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Monday, July 24, 2017

A Path to Jerusalem's Temple


The persistent divergence that plagued the nation motivated King David to write psalm 127:
If the Lord does not build a house, its builders labor in vain
For the uninitiated, “Lord” arose through the collective behavior of the unified nation of Israel whose builders accomplished God’s work and constructed the nation’s temple in Jerusalem.

Today the accomplishment of such a task requires our common understanding of this critical line from psalm 127. Because the sentence commences ‘if’, I have interpreted it to mean that man must begin, but the build will be in vain “if the Lord does not build”.

What then is required to ensure  building the third and final temple is not in vain?
Belief in collective purpose, national identity, indigenous past, the task ahead and confidence to achieve it. A big ask for a presently disparate nation, but one that has a prescribed, mature set of guidelines for building it and believing in God that builds it. According to Jewish teachings there is no conflict between the two ideas, nor does there have to be.


I understand  many people are unaware of the detailed legal and spiritual construct defining the process, so they may be overwhelmed. Therefore, I will attempt to write this with deference to the defined process and bridge it to the present state of Israel’s reality.


The emotive desire to build a temple is often expressed to satisfy individuals who yearn for it. Sometimes the exuberance so strong that law, process and the journey to its realization is momentarily set aside. The national disciplines required to open the window of real opportunity is enormous, but divergent views, among Jews constantly make the task appear impossible.


How could it be that a body of 71 holy men can establish the global authority they require in order to appoint a Jewish king in modern Israel and build a temple? This is prerequisite, it cannot be changed. It’s made more complicated because a prophet must emerge and identify the physical location of the altar on which Isaac was once bound by his father Abraham. No other location will suffice for the third and final temple, the altar must be at the precise spot.


Shifting demographics in Israel indicate it is fast becoming a more religions society, any Israeli, will acknowledge this fact. Logically more people in Israel are becoming tolerant of traditional Jewish law on which these precepts are established. Israel’s communities have three forms of representation in their electoral system; a) City b) National and c) Religious. The first two are obvious to anyone who lives in a system by representation, but most are unaware of the religious representation afforded to them by Israel’s electoral process.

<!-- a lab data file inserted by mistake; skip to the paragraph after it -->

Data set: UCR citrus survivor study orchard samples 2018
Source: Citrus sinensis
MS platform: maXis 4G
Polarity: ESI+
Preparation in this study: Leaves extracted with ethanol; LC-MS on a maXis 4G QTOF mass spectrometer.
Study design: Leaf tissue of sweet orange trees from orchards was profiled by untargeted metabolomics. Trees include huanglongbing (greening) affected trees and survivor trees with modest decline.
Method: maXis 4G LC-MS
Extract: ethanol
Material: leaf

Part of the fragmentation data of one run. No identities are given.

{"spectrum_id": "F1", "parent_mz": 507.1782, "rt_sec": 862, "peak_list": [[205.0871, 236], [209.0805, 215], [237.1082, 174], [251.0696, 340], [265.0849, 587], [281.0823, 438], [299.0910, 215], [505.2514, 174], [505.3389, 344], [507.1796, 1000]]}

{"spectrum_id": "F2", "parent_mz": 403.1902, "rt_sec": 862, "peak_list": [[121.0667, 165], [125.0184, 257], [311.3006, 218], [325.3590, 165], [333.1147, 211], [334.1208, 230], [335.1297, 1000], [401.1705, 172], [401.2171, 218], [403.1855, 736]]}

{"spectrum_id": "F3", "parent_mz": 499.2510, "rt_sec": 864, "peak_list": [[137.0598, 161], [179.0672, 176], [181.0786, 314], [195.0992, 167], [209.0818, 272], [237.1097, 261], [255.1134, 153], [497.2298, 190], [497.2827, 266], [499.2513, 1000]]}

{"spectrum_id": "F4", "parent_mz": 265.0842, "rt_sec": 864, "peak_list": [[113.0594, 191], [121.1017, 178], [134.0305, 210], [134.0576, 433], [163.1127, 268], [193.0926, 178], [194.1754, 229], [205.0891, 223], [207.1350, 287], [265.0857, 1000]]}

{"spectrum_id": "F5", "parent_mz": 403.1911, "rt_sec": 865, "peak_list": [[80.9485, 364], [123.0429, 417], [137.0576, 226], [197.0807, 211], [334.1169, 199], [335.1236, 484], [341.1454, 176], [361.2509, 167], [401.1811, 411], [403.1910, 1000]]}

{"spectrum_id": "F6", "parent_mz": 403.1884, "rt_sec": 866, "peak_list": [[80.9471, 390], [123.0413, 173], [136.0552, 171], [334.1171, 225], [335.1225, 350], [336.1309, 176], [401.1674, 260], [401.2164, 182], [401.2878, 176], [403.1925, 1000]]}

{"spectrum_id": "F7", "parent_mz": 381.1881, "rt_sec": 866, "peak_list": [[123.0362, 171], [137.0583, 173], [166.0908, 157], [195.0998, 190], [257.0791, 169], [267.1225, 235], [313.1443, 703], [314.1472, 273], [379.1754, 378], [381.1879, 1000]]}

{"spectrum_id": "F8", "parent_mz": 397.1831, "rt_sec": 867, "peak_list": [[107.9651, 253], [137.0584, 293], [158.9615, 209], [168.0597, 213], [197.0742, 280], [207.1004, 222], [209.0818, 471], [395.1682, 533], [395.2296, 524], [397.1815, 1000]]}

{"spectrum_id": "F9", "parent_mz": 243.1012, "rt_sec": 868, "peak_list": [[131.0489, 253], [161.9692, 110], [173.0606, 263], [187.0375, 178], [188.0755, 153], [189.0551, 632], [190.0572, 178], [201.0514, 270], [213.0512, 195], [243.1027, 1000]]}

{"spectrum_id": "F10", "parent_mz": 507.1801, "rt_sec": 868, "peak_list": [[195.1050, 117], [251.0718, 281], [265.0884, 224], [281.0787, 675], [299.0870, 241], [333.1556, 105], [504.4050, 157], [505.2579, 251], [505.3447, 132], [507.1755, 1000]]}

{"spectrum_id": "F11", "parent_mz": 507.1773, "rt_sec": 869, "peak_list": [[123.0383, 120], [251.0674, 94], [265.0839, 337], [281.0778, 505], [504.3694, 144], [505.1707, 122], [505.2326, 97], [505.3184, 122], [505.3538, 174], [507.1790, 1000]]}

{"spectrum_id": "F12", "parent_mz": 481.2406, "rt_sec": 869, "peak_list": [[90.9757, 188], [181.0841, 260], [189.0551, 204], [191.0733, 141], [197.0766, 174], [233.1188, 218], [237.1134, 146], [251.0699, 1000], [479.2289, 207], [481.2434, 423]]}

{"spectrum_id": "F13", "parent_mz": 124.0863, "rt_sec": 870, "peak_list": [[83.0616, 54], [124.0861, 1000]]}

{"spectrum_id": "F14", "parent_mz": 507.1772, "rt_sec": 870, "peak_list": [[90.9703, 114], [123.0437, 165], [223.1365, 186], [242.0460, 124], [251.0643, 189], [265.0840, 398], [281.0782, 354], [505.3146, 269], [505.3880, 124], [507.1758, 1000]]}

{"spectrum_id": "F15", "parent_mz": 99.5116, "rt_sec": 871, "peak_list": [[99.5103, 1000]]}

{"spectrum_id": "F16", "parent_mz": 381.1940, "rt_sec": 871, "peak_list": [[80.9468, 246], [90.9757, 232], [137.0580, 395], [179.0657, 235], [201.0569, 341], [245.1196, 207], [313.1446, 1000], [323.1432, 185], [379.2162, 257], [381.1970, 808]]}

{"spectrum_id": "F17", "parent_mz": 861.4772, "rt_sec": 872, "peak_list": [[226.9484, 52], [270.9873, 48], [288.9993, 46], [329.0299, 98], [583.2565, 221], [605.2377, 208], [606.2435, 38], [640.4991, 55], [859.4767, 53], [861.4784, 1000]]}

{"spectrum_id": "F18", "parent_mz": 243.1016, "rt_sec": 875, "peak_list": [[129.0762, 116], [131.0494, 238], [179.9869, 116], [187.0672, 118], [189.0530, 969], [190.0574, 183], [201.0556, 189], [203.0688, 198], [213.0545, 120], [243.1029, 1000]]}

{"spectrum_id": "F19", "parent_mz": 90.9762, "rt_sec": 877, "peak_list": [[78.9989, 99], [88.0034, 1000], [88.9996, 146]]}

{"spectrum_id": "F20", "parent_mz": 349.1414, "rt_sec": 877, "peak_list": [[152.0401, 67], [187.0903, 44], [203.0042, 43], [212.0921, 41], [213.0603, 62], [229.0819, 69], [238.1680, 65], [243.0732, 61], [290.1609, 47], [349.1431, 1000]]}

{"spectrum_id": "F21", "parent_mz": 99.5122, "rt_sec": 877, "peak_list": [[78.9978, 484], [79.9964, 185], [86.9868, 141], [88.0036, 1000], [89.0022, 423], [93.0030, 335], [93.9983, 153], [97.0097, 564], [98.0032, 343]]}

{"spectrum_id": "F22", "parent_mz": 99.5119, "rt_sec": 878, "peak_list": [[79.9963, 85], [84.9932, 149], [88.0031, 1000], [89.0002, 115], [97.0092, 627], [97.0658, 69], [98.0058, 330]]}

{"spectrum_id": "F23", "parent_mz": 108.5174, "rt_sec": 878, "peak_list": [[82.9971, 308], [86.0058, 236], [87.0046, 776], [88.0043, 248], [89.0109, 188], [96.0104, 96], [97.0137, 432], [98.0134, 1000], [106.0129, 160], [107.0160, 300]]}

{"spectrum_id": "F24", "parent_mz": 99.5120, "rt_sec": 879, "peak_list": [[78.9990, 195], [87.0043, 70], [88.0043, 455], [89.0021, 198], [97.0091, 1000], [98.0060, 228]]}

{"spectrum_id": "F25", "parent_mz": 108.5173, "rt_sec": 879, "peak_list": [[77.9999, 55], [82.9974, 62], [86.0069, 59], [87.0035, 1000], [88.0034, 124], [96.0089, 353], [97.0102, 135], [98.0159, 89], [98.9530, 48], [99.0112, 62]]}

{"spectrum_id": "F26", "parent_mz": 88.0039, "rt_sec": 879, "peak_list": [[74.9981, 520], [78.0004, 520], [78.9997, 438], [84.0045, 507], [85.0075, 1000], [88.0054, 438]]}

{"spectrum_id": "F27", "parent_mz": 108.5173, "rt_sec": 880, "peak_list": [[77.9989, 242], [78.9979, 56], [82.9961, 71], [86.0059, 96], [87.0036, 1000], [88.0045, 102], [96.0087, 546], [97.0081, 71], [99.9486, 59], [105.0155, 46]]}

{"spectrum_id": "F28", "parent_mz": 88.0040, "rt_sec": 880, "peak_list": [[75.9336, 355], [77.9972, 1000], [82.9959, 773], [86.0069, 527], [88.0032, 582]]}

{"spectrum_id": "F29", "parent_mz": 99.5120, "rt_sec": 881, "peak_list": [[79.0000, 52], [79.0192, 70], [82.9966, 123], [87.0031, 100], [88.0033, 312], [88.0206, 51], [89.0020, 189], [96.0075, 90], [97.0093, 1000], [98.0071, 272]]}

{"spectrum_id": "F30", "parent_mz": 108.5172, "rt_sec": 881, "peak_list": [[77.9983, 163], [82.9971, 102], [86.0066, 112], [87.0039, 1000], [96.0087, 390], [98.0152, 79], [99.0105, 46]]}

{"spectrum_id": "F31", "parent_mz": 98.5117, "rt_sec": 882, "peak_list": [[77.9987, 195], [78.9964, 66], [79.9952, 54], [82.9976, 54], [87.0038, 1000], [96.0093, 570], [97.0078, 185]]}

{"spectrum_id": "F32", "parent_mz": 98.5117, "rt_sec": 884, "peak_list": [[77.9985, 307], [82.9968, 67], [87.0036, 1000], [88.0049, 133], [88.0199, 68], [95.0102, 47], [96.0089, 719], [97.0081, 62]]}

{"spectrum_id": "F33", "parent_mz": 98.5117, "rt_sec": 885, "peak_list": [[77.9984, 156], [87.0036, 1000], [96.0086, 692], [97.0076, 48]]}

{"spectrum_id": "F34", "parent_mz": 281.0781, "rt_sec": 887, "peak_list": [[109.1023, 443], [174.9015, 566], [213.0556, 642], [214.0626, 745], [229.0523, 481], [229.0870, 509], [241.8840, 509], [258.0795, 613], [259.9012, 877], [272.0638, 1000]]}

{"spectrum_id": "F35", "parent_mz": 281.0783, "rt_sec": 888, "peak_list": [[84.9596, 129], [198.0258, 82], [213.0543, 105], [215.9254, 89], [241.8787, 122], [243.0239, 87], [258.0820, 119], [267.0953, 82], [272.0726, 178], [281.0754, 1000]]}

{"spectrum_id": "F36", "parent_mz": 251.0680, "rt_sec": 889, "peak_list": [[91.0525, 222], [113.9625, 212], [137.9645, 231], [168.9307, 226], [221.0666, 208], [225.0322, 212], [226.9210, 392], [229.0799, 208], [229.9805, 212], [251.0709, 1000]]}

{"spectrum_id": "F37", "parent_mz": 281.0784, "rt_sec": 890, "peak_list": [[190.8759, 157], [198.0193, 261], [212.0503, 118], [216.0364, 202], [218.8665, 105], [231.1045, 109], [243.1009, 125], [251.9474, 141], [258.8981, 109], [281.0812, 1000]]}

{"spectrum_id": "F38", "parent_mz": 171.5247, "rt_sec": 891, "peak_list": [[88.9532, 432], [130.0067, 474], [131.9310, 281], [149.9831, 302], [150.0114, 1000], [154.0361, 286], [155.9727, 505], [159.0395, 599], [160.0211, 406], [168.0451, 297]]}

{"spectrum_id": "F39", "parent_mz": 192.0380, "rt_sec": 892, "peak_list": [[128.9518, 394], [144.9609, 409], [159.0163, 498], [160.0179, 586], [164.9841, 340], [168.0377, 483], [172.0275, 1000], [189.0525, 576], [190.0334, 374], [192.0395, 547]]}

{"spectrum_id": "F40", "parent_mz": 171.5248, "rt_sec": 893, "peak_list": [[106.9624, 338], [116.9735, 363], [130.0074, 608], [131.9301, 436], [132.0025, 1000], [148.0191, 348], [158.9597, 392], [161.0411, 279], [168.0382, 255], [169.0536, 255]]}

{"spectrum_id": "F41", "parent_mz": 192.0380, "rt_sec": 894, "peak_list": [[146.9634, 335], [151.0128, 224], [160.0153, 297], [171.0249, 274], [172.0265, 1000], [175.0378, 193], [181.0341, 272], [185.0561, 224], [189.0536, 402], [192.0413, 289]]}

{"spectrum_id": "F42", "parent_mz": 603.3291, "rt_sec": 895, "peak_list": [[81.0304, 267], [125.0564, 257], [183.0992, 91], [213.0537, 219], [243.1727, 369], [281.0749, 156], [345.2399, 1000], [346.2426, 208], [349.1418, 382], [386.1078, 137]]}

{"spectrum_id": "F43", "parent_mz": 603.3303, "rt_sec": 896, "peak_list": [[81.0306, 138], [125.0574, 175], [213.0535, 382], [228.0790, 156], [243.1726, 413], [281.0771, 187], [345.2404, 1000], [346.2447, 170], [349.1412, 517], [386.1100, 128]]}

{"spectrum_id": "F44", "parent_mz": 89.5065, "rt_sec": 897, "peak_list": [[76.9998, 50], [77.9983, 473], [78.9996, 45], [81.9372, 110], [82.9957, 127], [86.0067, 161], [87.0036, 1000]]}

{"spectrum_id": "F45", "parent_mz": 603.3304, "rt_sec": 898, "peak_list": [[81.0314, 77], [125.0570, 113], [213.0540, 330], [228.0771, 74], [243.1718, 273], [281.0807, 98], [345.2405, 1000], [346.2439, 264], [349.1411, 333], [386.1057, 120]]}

Religious representation is afforded from a strange blend of socialism and democracy. Rabbis nominated by communities of a city are selected by Mayors of the City and the Religious Minister. The electoral process is a messy, competitive confluence, but for the most part it works. If a city is liberal or conservative they nominate a slate of representative nominees from which the Mayoral and Religious ministry selections takes place.

The Rabbi’s are elected for life, they retire at 70 and are replaced if they misbehave, resign, retire or pass-on. Every four years there are always a few cities who vie for electoral renewal and the battle for representation is fierce. These Rabbi’s are distinct from the Chief Rabbi’s of Israel who endure a separate election process, but the City or Town Rabbi’s as they are known, constitute a powerful body and among them many individuals stand out.


These representative Rabbi’s hold with them the capacity to demand improving representations on behalf of the communities that elected them. I am a proponent of this existing electoral college and encourage its Rabbis to demand improved representation rights in the national government. The blend of socialism and democracy is well suited to Israel and balanced when well integrated with religious representation. It is from this group I hope Israel’s House of Lords will be formed.


Progression toward this objective will only take place by improving the quality of Rabbi’s and by the entire body being emboldened by the communities that elected them. Once empowered at the national level, they will form a sovereign religious body that is capable of being authoritative on a global scale. As a properly constituted Sanhedrin they will proceed to unify the bodied of religious and secular law and unify national identity.  


This modern, indigenous, representative body can then proceed to empower the nation, appoint a King consent to the prophet and finally complete the house that Jacob promised to build.